Buffett has gone from being a leading critic of Wall Street to
the greatest defender of Wall Street bailouts. Him we needed to
pay hard cash -- most accept less.
That’s perhaps the most curious trait of these ordinary
Americans: you don’t need to give them any money to lead them to
hope that you might. Take Larry Summers, for instance. We both
know that we would never actually employ even this surprisingly
intelligent Mort in anything but the most humiliatingly
ceremonial role. But he doesn’t know that -- and thus he has
done so much for us.
Obviously we can never employ large numbers of ordinary
Americans. But if you stop for a moment and think like a Mort
you will realize that we don’t need to. We need only harness two
more of his many irrational traits: overconfidence, plus a
willingness to ignore the odds -- as evidenced by everything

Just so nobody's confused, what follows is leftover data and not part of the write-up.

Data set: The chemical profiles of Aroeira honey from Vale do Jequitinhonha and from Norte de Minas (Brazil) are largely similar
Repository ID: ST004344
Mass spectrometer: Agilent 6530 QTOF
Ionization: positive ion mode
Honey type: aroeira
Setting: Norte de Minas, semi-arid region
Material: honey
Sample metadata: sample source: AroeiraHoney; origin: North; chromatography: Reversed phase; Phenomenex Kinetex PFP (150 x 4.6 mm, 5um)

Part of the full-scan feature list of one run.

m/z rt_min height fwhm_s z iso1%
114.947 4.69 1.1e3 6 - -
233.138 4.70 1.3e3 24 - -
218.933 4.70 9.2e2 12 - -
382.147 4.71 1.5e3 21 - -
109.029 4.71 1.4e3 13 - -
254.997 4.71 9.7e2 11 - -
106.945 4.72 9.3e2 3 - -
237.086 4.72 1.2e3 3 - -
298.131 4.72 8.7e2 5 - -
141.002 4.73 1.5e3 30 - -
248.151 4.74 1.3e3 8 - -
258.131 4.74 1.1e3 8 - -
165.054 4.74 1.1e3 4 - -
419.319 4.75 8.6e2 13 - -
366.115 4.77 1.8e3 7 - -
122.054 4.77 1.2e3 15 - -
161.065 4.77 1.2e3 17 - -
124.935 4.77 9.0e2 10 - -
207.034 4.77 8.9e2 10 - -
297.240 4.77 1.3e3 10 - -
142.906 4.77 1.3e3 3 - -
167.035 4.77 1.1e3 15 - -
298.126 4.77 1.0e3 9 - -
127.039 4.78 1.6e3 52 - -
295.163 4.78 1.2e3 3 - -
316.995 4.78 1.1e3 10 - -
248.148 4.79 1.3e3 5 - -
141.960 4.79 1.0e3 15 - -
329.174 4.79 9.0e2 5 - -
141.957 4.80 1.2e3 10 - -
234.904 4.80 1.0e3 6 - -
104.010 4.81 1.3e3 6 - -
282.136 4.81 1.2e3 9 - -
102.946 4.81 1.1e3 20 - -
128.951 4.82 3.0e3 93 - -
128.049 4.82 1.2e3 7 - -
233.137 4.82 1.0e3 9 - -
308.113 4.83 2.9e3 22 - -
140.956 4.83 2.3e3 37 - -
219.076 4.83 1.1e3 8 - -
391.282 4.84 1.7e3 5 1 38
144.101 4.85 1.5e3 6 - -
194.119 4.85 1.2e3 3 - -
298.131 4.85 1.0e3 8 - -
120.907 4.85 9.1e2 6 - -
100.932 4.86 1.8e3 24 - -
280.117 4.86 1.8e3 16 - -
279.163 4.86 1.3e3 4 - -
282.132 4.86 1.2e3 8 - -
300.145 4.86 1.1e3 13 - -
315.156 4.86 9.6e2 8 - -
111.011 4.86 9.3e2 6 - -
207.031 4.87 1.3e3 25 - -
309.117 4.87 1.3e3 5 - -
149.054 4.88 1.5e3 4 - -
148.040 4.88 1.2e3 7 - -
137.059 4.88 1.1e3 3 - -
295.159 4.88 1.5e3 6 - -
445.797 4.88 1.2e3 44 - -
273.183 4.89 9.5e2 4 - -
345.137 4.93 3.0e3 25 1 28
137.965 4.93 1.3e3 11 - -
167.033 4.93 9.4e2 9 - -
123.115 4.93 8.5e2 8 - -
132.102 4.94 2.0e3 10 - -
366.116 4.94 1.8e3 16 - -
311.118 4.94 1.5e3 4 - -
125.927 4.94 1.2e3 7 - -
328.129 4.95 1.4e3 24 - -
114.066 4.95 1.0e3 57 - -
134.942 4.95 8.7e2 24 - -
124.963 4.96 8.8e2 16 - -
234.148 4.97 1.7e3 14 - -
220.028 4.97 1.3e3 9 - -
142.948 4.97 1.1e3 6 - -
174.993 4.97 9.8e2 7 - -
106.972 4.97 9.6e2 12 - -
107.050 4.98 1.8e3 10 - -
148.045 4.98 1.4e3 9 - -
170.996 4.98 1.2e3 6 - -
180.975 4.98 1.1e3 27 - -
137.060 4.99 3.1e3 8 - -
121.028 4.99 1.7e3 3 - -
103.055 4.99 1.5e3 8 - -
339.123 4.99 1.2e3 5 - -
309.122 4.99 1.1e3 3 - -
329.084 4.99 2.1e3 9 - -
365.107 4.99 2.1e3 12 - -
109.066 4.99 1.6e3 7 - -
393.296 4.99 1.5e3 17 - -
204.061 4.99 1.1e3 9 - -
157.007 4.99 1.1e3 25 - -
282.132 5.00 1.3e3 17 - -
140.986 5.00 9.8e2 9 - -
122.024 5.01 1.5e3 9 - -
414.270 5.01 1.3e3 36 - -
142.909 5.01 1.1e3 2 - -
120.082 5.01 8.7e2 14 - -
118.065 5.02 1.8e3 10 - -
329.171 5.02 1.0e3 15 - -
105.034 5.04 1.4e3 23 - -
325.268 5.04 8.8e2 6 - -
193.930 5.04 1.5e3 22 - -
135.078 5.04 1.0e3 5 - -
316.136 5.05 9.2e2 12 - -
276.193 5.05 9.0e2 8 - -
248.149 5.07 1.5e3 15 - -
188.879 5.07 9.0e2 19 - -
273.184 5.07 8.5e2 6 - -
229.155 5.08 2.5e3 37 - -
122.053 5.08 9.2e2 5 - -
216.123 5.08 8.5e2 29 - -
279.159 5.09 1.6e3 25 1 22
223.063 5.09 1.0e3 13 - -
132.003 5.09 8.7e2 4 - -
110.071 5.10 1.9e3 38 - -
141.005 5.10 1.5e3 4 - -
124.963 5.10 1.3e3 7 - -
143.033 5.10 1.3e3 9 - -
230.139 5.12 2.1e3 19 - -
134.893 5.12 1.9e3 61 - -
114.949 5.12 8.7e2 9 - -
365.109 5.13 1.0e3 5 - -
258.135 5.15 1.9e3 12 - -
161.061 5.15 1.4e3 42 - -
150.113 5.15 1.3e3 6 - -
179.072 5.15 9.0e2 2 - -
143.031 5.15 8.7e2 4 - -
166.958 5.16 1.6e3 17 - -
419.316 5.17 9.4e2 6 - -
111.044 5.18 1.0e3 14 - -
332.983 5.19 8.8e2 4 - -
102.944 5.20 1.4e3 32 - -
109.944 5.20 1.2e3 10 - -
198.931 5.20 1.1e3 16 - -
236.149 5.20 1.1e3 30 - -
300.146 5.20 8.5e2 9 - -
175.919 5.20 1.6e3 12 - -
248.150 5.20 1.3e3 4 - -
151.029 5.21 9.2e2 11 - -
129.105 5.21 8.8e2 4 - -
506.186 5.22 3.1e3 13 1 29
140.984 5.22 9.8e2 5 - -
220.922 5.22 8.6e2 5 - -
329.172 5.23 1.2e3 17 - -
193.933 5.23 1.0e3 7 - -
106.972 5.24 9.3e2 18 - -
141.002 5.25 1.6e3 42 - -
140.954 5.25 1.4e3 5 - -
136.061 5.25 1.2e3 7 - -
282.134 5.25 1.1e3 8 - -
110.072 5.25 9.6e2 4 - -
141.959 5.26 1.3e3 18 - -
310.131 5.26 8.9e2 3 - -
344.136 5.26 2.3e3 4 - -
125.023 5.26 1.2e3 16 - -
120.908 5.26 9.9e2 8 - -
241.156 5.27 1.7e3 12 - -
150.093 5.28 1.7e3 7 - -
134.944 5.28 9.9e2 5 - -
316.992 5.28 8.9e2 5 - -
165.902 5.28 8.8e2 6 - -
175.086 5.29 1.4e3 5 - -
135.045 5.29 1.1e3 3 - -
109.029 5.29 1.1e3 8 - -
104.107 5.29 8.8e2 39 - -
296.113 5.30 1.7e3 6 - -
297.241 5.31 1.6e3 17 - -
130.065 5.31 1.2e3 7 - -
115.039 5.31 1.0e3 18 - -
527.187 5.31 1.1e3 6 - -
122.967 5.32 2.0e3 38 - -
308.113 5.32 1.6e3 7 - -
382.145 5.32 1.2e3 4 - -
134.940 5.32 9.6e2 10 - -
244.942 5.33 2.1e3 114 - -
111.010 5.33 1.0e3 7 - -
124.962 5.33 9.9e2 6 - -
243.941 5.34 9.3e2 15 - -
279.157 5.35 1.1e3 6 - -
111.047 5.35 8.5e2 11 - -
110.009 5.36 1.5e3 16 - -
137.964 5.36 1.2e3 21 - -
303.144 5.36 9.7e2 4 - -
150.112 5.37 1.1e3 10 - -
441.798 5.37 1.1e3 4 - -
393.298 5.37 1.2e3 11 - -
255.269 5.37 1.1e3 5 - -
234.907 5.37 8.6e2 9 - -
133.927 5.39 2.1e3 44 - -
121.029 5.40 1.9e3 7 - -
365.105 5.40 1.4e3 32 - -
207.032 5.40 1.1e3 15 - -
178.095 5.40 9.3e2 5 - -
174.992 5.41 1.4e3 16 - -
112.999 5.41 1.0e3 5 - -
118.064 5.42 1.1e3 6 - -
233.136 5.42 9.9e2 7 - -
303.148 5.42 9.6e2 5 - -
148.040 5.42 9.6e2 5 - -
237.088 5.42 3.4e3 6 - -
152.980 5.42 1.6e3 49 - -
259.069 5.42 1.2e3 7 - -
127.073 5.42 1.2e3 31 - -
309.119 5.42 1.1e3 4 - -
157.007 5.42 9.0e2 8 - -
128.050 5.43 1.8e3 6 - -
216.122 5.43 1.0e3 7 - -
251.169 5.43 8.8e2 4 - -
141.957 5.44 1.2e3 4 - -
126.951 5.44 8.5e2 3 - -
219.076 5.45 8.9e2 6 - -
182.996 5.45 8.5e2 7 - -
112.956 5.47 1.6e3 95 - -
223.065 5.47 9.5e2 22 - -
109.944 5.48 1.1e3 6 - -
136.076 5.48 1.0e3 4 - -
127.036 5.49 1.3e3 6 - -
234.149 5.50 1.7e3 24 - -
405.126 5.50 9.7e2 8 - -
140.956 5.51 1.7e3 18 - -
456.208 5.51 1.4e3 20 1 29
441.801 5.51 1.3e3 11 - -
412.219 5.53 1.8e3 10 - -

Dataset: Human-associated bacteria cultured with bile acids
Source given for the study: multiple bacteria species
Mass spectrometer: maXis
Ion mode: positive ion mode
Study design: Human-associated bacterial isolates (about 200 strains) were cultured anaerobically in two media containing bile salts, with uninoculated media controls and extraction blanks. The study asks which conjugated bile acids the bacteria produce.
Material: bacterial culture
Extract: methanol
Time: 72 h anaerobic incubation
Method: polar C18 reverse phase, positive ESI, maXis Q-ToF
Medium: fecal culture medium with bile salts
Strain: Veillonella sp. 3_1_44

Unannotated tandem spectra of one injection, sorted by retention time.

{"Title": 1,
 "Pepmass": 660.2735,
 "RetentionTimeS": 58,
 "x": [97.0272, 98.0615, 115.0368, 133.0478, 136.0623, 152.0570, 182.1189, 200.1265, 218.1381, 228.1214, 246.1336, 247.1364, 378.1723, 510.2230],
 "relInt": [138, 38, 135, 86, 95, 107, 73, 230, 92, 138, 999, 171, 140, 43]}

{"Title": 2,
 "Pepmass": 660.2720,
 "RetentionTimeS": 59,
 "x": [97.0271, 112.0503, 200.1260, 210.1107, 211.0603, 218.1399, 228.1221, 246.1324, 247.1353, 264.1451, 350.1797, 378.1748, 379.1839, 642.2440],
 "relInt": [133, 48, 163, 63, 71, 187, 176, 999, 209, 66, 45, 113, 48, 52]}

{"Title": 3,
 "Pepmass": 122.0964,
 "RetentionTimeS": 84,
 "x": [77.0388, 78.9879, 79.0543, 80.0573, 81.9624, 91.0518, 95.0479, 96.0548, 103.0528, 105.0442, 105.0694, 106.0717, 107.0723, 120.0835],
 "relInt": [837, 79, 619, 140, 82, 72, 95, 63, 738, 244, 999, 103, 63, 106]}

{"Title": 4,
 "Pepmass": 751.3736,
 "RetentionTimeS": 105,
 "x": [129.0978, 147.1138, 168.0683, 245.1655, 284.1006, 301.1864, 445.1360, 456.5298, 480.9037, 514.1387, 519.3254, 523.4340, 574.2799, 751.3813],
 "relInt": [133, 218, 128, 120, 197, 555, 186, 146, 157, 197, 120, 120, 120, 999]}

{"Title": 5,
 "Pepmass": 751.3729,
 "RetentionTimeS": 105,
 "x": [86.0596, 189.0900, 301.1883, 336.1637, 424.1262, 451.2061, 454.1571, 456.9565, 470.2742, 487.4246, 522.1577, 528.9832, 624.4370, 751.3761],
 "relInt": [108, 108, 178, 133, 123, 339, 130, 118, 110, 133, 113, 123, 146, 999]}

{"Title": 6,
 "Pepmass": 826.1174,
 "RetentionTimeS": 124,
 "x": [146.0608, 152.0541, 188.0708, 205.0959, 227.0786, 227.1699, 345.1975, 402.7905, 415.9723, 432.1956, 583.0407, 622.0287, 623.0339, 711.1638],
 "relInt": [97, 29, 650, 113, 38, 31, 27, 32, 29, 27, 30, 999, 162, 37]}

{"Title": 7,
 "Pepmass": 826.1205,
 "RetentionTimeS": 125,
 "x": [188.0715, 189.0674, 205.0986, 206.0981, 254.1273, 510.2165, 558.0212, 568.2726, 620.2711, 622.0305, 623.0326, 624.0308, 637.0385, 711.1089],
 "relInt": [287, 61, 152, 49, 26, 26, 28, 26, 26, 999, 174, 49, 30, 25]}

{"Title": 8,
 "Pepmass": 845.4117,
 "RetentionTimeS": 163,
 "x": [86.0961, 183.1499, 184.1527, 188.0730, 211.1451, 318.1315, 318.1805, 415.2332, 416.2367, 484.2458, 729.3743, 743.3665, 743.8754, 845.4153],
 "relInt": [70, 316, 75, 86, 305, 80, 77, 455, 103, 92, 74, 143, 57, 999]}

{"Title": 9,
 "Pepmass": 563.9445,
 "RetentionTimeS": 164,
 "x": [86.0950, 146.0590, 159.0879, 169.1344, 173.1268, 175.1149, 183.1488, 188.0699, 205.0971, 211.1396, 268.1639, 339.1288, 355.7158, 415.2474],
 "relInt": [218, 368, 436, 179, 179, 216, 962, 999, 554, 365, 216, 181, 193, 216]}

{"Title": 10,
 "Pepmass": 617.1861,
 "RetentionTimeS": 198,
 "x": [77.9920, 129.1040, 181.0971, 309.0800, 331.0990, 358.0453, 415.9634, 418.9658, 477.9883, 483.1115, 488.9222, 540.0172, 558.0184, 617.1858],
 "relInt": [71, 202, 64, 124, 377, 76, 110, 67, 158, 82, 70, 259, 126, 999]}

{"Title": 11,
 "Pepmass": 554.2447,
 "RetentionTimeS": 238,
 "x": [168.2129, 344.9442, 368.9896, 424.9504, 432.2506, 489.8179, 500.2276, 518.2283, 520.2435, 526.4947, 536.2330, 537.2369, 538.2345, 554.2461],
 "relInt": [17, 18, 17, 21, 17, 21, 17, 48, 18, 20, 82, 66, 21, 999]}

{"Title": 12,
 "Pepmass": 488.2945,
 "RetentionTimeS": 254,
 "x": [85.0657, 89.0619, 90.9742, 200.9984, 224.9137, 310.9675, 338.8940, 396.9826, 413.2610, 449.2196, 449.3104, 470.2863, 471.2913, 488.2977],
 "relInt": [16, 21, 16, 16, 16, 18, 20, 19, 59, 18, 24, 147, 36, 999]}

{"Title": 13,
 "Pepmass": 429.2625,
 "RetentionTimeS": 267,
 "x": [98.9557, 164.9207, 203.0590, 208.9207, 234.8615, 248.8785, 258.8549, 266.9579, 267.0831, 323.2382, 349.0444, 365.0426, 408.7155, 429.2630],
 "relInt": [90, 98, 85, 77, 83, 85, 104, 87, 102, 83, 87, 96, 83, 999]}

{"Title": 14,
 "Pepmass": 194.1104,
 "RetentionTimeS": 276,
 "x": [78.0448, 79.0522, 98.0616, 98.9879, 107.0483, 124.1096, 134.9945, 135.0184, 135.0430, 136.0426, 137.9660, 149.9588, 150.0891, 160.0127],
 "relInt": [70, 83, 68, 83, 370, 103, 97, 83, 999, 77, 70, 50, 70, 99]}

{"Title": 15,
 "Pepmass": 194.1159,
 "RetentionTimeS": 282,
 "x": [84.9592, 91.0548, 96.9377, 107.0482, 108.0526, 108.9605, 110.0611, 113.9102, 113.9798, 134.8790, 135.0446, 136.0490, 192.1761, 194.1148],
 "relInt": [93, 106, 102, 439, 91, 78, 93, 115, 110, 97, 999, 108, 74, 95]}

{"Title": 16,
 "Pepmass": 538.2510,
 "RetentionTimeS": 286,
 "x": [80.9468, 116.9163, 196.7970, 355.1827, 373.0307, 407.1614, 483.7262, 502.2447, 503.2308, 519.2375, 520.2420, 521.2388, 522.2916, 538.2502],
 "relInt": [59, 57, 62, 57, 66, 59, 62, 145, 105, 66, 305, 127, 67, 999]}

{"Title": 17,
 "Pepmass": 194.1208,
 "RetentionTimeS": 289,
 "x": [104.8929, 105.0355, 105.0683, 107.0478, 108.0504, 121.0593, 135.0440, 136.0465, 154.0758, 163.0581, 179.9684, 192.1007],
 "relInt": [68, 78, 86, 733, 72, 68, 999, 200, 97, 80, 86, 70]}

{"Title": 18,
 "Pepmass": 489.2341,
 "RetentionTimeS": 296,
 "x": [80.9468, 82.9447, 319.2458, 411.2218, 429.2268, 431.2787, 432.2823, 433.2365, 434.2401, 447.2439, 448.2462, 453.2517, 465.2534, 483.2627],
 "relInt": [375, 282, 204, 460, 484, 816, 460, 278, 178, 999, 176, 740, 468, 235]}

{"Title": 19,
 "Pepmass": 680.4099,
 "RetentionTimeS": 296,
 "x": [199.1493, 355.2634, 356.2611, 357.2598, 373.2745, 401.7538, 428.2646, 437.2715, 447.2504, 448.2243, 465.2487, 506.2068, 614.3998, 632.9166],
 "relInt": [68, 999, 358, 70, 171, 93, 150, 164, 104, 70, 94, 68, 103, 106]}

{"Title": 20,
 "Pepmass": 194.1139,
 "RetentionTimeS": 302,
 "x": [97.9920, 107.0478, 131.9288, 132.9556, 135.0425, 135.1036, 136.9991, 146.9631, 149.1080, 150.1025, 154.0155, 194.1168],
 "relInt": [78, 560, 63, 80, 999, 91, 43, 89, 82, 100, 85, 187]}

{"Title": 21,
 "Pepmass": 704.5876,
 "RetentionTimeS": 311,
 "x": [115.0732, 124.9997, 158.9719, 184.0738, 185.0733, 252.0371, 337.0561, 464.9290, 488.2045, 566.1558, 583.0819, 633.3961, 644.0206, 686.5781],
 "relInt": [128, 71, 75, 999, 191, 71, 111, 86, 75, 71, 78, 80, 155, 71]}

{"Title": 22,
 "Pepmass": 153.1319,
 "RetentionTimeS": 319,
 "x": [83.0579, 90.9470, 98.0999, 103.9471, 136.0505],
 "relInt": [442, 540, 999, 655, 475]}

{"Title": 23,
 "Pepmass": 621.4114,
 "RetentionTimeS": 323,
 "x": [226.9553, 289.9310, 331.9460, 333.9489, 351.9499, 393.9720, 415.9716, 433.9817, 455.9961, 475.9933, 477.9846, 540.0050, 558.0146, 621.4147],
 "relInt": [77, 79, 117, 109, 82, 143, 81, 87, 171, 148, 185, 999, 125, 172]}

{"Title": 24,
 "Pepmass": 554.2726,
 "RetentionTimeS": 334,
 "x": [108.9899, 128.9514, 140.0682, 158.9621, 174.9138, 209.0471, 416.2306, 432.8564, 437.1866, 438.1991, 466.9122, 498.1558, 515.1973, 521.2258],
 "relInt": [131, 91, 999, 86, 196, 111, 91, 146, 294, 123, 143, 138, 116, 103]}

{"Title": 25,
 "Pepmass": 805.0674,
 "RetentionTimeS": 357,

from his interest in the Lotto, to his belief in what he calls
Each year, for example, Goldman Sachs might announce a
grand national competition, much like “American Idol.”
Finalists will appear before a national television audience to
be judged by a panel of three rather ordinary looking Goldman
executives. On stage they will perform various Wall Street
tricks: negotiating with Tim Geithner, lobbying the Senate
Banking Committee, designing securities that blow up, selling
bonds to Germans, etc.
The winner receives a job at Goldman Sachs. Which brings me
Big Idea No. 2: Give Morts the illusion that they have been
admitted into our realm, and can now truly see who we are and
what we do.
The winner of our national competition, for instance, might
easily be attached to a small Web-enabled, head-top photographic
device. Thus equipped he would become the eyes and ears of Morts
everywhere. As he stumbles around our offices, attempting to
understand that which is beyond his comprehension, he will no
doubt create what ordinary Americans refer to as “comedy.”
Morts love to laugh, to the point where they interpret our most
straightforward remarks as occasions for humor. As we do not